Early history                                                                                                                                   Kano is today both the name of a state and a city in northern Nigeria. It has a long and ancient history as one of the oldest cities in West Africa. There’s evidence of habitation around the Dala Hill of Kano by the 7th century by people who came to be known as Hausas.

The founder of the city, according to the Kano Chronicles (a record of oral traditions on Kano’s history put together in a written chronicle in the mid-19th century) was Barbushe, a priest that attended to the oracle believed to reside on the Dala Hill. The emergence of political organisation and state building could be traced to the late 10th century when Bagauda, believed to be a descendant of Bayyajida, a mythical ruler of Baghdad, was crowned in AD 999.

Kano was a major node of the trans-Sahara trade that had ensued between north and West Africa, with caravans going to and from Fez in Morocco, Qayrawan in Tunisia and Cairo in Egypt. By the 15th century exquisite leather works made in Kano were reaching Europe through Fez and Marakhesh in Morocco, from where they were transported to Spain and Portugal, where they were known as Moroccan leather, according to the historian Walter Rodney.


It was Gijimasu, the third king of Kano, who reigned from 1095–1134 that first began the tradition of building the city walls that have endured to the present. Islam was accepted by Ali Yaji, who was king sometime in the 12th century, and subsequently made Kano a sultanate, initiating further territorial expansions.

Kano was to witness it’s golden era with the emergence of Muhammad Rumfa as king in 1463. His reign was contemporaneous with that of the most famous king of the Songhai Empire, Askai the Great, whose daughter Rumfa took in marriage as he sought to build closer relations with Songhai. Rumfa further extended the reaches of the Kano Empire and expanded the influence of Islam.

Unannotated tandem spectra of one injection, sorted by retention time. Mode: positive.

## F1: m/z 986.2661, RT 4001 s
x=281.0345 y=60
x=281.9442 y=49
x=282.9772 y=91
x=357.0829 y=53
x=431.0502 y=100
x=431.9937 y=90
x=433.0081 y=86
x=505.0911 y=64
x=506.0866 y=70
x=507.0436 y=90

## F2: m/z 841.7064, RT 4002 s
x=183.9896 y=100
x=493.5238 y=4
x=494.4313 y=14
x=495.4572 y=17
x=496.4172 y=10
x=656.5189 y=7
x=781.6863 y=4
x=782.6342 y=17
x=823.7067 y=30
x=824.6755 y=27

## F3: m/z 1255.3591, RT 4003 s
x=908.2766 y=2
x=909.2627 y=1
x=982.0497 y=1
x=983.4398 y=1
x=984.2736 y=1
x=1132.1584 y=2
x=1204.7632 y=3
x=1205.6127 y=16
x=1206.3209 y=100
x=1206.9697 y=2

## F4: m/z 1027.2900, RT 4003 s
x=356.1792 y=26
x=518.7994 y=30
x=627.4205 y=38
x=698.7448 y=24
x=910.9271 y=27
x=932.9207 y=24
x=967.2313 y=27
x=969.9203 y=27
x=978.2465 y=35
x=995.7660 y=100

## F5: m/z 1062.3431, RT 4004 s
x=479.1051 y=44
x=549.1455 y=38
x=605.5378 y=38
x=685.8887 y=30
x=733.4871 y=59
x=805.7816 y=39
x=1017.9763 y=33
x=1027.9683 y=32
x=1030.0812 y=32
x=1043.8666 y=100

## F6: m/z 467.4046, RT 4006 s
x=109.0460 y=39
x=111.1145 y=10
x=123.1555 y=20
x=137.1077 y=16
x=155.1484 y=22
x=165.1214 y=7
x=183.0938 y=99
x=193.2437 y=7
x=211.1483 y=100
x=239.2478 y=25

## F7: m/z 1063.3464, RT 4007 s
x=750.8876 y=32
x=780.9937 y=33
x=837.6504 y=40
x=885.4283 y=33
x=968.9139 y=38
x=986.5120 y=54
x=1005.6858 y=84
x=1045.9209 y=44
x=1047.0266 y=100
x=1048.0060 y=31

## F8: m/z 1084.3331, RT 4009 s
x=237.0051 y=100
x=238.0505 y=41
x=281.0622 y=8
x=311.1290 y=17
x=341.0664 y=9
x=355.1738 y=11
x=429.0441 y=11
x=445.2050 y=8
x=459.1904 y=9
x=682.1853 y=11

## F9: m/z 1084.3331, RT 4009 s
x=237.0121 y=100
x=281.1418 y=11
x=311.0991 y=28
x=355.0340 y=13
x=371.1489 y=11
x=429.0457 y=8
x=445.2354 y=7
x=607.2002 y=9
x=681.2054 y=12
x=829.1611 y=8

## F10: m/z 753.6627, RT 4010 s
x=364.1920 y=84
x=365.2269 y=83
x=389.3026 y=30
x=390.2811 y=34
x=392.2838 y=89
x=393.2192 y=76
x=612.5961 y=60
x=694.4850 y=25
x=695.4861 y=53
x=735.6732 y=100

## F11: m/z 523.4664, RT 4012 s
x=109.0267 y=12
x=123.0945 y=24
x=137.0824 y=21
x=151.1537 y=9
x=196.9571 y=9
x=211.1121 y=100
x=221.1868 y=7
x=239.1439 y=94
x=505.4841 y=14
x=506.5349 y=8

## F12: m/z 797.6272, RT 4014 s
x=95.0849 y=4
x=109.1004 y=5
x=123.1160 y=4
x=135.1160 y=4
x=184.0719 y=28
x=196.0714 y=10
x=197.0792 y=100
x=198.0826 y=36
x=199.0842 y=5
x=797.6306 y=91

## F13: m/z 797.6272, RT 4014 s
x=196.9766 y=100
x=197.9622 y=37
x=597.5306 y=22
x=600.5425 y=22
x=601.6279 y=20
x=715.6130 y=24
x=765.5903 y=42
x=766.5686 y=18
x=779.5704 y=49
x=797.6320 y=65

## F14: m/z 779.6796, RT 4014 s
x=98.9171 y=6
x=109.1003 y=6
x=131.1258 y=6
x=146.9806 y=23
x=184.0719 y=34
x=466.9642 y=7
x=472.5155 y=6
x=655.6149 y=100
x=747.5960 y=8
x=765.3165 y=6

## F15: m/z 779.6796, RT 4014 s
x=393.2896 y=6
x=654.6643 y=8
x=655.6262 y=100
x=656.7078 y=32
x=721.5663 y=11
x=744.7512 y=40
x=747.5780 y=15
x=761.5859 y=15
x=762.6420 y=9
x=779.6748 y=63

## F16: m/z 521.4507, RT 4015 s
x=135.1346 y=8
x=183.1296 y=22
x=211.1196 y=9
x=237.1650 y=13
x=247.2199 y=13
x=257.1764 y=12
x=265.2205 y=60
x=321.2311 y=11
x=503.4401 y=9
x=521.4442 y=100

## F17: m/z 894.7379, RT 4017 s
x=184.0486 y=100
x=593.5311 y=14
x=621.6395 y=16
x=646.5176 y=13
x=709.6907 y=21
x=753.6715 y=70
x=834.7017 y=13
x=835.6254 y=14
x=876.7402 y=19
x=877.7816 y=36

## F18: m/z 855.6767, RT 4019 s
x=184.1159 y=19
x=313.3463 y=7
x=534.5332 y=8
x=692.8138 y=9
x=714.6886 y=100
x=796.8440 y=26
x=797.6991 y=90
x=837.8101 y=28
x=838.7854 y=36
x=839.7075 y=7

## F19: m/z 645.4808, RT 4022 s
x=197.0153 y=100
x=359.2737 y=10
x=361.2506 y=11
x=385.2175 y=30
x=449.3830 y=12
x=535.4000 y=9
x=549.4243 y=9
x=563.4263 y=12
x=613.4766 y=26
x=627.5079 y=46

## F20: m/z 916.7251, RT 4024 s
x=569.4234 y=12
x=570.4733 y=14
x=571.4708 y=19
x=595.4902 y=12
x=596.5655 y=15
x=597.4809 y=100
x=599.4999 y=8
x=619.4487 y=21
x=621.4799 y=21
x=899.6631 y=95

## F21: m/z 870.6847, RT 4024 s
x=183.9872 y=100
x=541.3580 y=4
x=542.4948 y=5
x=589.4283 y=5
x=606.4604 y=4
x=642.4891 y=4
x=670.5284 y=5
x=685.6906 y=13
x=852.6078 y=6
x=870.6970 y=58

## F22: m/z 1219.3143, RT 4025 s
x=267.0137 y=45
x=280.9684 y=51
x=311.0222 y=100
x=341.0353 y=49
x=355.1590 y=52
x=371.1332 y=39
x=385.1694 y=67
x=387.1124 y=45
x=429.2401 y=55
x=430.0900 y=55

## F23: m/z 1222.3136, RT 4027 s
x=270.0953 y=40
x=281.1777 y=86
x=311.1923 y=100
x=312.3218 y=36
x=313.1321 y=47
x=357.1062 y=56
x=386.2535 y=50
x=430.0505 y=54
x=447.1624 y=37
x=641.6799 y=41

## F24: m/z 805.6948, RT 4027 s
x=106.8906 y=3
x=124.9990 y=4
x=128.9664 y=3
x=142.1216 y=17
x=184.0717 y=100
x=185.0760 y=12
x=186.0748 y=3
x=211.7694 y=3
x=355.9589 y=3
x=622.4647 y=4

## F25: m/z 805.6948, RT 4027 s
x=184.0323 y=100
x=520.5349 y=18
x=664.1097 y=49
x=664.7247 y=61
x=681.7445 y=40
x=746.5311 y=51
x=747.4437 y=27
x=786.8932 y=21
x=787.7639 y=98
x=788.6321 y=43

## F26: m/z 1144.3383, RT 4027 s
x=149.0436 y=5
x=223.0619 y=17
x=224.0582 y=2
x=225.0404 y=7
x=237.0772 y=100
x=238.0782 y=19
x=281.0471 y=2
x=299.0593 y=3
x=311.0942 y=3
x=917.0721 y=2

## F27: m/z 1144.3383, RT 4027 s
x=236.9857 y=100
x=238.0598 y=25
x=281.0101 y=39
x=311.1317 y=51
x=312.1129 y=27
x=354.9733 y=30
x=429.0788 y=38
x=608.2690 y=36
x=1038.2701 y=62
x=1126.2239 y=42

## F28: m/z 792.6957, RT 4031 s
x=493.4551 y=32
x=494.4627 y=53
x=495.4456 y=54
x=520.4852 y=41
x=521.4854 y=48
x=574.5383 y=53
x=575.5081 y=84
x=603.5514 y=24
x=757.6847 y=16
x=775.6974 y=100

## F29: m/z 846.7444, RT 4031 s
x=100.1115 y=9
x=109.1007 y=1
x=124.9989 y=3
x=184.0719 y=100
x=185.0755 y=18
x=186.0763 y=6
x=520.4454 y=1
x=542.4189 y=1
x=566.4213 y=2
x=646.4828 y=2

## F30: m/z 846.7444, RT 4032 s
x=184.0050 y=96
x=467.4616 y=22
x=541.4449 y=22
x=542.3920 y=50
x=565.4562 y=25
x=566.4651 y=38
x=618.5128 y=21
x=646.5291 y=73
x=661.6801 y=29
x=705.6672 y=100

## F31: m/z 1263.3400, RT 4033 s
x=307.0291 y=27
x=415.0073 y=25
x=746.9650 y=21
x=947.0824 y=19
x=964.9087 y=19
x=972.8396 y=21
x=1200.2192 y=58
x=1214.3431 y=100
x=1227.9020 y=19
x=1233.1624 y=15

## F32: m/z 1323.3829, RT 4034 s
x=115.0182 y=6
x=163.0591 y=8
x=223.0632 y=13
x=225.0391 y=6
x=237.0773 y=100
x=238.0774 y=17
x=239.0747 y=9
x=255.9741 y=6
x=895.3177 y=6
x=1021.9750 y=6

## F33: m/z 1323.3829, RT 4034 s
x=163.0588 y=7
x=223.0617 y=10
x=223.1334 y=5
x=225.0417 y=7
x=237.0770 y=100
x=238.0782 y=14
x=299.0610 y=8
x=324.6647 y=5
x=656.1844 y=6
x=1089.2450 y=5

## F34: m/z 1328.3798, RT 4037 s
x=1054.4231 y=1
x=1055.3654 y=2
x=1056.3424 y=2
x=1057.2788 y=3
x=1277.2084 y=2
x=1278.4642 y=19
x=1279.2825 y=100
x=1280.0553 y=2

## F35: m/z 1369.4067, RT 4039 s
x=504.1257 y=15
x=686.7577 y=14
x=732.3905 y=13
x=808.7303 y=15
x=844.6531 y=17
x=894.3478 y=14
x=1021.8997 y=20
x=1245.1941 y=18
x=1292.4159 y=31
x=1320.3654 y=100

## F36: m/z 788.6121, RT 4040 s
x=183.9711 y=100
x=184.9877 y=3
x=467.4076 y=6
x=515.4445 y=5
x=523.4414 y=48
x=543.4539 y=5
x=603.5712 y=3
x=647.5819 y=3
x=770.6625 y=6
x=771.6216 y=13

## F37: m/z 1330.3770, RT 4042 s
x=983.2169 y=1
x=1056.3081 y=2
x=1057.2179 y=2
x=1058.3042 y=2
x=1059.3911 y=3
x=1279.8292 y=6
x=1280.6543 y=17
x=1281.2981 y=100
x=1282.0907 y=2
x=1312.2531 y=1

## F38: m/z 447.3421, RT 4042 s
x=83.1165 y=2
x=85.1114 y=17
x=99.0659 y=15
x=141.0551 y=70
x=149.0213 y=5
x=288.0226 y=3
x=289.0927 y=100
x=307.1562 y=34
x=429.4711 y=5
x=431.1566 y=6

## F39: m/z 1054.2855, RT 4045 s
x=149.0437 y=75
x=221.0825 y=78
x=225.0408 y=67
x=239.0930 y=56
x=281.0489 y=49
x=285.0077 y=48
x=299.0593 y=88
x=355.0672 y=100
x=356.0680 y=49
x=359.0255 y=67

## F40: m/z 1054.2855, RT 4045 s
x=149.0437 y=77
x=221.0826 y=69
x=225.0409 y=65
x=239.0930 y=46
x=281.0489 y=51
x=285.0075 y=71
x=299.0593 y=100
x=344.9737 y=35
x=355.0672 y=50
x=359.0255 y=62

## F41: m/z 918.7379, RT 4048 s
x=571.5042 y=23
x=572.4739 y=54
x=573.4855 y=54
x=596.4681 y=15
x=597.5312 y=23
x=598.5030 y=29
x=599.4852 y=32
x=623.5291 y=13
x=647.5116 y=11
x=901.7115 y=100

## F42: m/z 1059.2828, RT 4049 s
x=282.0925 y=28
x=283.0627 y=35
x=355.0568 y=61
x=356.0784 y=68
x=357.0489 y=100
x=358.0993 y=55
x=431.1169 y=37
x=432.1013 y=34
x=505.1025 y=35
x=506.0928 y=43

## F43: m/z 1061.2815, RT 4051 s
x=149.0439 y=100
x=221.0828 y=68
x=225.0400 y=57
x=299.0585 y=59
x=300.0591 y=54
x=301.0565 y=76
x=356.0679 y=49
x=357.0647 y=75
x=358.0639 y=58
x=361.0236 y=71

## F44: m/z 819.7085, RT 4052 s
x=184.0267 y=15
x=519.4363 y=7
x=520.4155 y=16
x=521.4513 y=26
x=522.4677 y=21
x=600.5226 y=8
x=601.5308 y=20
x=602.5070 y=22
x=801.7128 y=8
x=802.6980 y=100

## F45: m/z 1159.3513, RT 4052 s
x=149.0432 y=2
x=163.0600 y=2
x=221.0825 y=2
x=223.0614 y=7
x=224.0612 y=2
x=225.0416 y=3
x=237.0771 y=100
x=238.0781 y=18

Other kings who succeeded Rumfa after his death in 1499, managed to hold the empire together but were less influential.By the 18th century Kano’s rivalry with Sokoto had ensued, and under Kumbari dan Sharefa, who ruled from 1731 to 1743, the two states fought a major war.

It was 61 years after Sharefa’s death, in 1804 that the moves for the final conquest of Kano began in Sokoto. An Fulani preacher in Sokoto known as Uthman Dan Fodio began a jihadist uprising against the old Hausa states as a means to purify the faith. Kano was defeated a year later to end the Hausa dynasty that had begun more than 800 years earlier. Kano then became an emirate of the Sokoto Caliphate.

Kano was a key slave-trading route for Africans sold across the Sahara to the Middle East, to the extent that at a point in the mid-19th century it was estimated that half the population was made of slaves. The trade declined with the advent of colonial rule and British interest in cash crops and minerals.

The intervening decades of Caliphate rule in Kano were often marked by intermittent famines amid bitter rivalries for ascendancy among ruling families. There was little resistance when British forces turned up in 1903. Kano then replaced Lokoja as the capital of Northern Nigeria before it was in turn supplanted by Zungeru, prior to the shift to Kaduna.


Modern Kano Emerges                                                                                                               Under British rule, Kano became a major centre of the groundnuts (peanuts) trade. Alhassan Dantata, the maternal grandfather of Aliko Dangote (Africa’s richest man), was the biggest groundnuts merchant of the time. He started the famous and spectacular groundnuts pyramids for which Kano was renowned, where you had sometimes hundreds of thousands of bags stacked sky high while awaiting export evacuation by rail to the southern ports. While it remained a centre of trade with north aAfrica, exporting grains, leather and cotton, Kano was opened up to the sea with a railway link in 1911, connecting the main port cities of Lagos and Port Harcourt.